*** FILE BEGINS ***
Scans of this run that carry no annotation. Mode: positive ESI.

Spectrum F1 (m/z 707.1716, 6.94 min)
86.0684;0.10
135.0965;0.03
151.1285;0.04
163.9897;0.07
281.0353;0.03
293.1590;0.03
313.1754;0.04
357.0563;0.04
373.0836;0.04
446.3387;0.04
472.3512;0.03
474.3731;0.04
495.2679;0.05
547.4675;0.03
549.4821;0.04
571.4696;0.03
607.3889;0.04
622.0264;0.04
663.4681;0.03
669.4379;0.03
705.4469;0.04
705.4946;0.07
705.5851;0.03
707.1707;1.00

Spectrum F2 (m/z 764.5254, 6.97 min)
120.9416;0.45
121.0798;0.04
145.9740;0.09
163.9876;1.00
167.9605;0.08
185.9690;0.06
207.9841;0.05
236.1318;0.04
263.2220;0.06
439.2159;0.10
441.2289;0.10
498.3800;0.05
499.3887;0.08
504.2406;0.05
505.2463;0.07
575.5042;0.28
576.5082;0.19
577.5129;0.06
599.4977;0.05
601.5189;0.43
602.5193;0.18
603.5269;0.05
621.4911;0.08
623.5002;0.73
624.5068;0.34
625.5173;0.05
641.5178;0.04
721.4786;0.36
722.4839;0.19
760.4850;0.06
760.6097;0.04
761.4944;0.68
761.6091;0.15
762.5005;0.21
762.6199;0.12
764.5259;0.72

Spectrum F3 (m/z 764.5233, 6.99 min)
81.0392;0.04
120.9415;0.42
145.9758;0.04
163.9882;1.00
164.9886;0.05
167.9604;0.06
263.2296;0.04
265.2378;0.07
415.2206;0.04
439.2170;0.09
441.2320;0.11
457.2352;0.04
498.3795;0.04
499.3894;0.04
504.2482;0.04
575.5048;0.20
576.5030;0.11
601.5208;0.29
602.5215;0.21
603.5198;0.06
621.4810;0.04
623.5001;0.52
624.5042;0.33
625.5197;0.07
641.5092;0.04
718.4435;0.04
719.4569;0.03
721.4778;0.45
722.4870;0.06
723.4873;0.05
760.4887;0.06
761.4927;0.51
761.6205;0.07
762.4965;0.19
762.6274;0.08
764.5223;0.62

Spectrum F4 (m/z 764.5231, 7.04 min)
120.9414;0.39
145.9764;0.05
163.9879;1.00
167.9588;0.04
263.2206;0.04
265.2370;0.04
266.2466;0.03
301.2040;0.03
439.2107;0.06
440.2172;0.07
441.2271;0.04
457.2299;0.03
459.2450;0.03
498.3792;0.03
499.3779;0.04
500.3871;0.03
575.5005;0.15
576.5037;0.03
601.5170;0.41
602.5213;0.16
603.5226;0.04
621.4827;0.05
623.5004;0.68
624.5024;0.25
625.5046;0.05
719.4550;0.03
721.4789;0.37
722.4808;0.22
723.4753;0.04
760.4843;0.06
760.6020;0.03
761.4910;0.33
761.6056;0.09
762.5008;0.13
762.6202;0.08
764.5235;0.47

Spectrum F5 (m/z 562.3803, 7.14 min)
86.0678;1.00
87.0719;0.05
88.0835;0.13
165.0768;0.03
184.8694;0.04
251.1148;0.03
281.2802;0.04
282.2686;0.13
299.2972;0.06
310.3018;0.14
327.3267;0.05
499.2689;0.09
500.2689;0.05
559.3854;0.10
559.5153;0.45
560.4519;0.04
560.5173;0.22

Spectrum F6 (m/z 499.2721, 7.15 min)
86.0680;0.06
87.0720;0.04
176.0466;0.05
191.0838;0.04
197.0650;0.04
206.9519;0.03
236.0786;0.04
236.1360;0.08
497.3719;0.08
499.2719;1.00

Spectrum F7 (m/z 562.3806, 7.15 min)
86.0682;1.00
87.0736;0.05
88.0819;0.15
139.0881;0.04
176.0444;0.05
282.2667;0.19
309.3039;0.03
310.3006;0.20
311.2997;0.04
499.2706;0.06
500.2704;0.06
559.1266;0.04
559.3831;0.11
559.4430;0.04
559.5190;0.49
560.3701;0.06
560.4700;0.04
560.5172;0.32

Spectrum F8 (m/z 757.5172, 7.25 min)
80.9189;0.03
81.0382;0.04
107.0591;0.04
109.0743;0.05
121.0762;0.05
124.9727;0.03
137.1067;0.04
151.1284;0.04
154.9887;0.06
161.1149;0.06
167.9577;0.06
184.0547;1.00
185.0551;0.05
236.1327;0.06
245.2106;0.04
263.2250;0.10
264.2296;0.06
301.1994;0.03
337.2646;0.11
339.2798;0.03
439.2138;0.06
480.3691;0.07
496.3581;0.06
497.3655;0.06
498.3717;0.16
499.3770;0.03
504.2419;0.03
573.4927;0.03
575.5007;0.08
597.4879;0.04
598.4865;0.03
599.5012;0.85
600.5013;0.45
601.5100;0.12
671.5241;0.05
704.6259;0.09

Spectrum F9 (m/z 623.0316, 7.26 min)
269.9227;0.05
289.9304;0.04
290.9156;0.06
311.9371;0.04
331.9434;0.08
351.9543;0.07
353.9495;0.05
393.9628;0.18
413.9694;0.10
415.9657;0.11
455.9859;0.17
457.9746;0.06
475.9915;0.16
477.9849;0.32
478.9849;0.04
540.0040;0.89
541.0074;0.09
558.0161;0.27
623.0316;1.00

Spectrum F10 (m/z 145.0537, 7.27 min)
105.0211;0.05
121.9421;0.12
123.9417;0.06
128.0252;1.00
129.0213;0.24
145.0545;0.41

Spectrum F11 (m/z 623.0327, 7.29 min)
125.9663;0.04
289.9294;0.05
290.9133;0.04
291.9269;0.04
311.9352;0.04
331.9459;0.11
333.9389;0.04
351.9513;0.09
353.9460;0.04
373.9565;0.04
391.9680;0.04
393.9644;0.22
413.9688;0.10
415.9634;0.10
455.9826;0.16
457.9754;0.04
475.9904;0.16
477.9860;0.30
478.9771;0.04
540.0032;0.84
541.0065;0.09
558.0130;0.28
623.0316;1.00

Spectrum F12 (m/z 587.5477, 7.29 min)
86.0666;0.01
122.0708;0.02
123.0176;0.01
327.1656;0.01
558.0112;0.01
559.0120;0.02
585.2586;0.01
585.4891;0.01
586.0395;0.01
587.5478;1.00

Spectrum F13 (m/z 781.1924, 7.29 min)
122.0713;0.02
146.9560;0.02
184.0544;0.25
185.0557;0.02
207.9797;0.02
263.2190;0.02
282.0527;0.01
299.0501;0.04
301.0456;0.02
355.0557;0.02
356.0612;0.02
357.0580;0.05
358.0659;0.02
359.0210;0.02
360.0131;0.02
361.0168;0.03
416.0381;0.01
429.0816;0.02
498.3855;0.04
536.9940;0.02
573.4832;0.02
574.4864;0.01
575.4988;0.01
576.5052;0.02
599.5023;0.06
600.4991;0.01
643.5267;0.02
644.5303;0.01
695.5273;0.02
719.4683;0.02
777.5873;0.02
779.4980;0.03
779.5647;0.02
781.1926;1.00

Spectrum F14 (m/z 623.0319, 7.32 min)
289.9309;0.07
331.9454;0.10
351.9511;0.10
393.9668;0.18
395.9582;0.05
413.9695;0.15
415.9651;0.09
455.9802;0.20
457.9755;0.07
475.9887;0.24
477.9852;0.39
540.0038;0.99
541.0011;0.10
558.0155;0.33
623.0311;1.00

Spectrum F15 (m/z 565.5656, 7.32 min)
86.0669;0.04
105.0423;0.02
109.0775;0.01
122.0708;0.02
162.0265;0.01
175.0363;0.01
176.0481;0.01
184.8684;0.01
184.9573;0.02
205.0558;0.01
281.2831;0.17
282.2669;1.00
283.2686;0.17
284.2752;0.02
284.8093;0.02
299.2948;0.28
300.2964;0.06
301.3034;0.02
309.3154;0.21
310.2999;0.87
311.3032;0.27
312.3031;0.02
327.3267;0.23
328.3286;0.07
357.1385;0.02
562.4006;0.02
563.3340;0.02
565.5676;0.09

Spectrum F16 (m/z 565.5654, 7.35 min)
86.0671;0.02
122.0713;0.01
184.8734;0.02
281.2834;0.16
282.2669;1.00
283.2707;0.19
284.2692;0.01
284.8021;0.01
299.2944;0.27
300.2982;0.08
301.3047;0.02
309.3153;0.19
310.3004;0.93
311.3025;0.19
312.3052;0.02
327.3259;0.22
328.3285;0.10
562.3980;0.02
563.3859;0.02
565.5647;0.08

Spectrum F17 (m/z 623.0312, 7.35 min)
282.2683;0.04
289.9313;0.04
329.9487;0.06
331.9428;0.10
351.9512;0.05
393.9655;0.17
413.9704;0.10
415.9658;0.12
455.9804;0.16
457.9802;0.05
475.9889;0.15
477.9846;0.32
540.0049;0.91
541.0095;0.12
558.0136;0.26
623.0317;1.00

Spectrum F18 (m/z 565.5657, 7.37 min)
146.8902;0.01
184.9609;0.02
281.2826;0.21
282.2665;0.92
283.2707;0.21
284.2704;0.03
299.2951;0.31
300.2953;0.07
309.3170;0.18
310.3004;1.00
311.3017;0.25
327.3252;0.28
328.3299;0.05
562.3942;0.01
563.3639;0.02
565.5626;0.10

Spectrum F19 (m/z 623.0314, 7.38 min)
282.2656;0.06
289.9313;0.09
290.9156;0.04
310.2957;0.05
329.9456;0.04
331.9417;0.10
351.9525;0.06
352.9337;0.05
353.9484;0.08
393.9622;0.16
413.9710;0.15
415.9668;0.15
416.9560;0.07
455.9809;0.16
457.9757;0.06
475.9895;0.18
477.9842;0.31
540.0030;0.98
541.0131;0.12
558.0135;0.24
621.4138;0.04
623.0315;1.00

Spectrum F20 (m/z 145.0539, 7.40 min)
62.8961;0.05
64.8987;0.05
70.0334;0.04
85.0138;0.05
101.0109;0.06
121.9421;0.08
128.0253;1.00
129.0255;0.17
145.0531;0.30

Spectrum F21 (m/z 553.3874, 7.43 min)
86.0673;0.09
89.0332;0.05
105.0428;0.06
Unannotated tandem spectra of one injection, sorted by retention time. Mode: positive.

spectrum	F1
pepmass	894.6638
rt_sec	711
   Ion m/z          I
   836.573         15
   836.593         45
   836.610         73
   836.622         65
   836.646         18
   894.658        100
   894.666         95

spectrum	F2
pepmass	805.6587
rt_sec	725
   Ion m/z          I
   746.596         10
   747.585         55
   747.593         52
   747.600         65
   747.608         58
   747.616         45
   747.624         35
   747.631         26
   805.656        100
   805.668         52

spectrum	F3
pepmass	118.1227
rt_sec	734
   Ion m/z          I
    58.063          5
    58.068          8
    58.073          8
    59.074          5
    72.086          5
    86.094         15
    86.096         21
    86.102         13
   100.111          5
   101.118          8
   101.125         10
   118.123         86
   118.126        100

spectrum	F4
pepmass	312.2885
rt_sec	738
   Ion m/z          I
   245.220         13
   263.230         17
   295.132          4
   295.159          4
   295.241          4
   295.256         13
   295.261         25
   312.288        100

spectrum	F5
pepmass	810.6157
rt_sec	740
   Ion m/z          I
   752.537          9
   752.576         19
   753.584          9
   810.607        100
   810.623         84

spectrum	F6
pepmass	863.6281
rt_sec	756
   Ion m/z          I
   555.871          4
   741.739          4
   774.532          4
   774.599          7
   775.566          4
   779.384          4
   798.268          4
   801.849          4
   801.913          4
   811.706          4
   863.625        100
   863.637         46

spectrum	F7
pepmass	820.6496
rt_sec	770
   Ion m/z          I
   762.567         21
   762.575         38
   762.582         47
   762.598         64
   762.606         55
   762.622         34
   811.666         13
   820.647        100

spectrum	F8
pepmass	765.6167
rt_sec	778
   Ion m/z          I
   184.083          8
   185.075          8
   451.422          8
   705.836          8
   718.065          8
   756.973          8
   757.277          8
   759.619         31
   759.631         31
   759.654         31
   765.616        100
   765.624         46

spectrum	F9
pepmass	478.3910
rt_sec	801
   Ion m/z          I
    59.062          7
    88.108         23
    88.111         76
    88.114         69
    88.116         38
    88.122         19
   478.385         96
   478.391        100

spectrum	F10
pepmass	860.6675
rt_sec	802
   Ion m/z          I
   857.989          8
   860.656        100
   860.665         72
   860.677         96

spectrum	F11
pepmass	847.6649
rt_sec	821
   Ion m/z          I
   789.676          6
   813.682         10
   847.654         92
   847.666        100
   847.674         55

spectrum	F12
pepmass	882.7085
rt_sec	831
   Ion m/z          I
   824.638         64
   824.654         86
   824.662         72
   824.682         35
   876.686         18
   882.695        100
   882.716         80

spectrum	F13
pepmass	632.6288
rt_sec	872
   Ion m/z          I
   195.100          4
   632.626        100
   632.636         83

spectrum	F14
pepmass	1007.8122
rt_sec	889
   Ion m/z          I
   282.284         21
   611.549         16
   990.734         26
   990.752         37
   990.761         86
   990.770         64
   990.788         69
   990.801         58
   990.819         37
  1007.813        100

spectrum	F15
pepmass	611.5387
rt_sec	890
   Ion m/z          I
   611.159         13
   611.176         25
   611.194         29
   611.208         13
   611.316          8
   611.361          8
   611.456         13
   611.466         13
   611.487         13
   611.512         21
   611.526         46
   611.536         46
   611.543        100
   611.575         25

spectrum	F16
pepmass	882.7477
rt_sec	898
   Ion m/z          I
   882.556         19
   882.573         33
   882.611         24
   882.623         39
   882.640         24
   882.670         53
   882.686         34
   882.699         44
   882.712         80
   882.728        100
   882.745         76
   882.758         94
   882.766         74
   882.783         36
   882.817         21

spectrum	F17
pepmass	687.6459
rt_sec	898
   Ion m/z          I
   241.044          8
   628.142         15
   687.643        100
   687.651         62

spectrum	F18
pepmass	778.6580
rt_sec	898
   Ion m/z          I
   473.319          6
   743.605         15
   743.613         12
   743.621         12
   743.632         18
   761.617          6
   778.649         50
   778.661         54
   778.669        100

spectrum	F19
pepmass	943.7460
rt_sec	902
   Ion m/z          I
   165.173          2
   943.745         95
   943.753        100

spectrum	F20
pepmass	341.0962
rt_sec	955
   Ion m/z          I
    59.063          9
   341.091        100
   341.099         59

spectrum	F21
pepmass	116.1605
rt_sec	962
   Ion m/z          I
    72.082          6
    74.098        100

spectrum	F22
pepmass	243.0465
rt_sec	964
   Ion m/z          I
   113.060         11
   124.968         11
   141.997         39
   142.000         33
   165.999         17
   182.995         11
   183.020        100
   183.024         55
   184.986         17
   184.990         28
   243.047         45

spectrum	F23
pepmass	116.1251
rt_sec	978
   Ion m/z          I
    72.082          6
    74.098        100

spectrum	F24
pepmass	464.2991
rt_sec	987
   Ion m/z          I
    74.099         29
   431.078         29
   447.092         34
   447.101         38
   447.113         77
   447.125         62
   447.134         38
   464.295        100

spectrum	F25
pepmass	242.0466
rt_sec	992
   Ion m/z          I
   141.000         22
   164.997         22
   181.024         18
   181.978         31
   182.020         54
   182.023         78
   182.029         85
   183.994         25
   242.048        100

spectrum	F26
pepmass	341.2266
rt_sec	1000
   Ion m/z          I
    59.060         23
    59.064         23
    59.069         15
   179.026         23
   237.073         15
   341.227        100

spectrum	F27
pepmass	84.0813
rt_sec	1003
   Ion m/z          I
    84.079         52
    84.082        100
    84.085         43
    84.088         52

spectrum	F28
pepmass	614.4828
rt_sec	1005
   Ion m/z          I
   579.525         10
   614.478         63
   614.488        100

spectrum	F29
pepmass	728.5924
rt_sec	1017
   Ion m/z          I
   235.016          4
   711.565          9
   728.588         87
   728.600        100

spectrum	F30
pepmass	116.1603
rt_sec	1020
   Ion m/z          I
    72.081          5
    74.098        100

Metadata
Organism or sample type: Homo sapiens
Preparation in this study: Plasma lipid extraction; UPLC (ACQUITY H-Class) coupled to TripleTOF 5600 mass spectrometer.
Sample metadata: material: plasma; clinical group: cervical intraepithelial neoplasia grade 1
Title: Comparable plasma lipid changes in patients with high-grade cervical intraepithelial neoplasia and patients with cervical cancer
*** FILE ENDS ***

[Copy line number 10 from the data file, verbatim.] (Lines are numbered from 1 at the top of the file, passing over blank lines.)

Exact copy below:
357.0563;0.04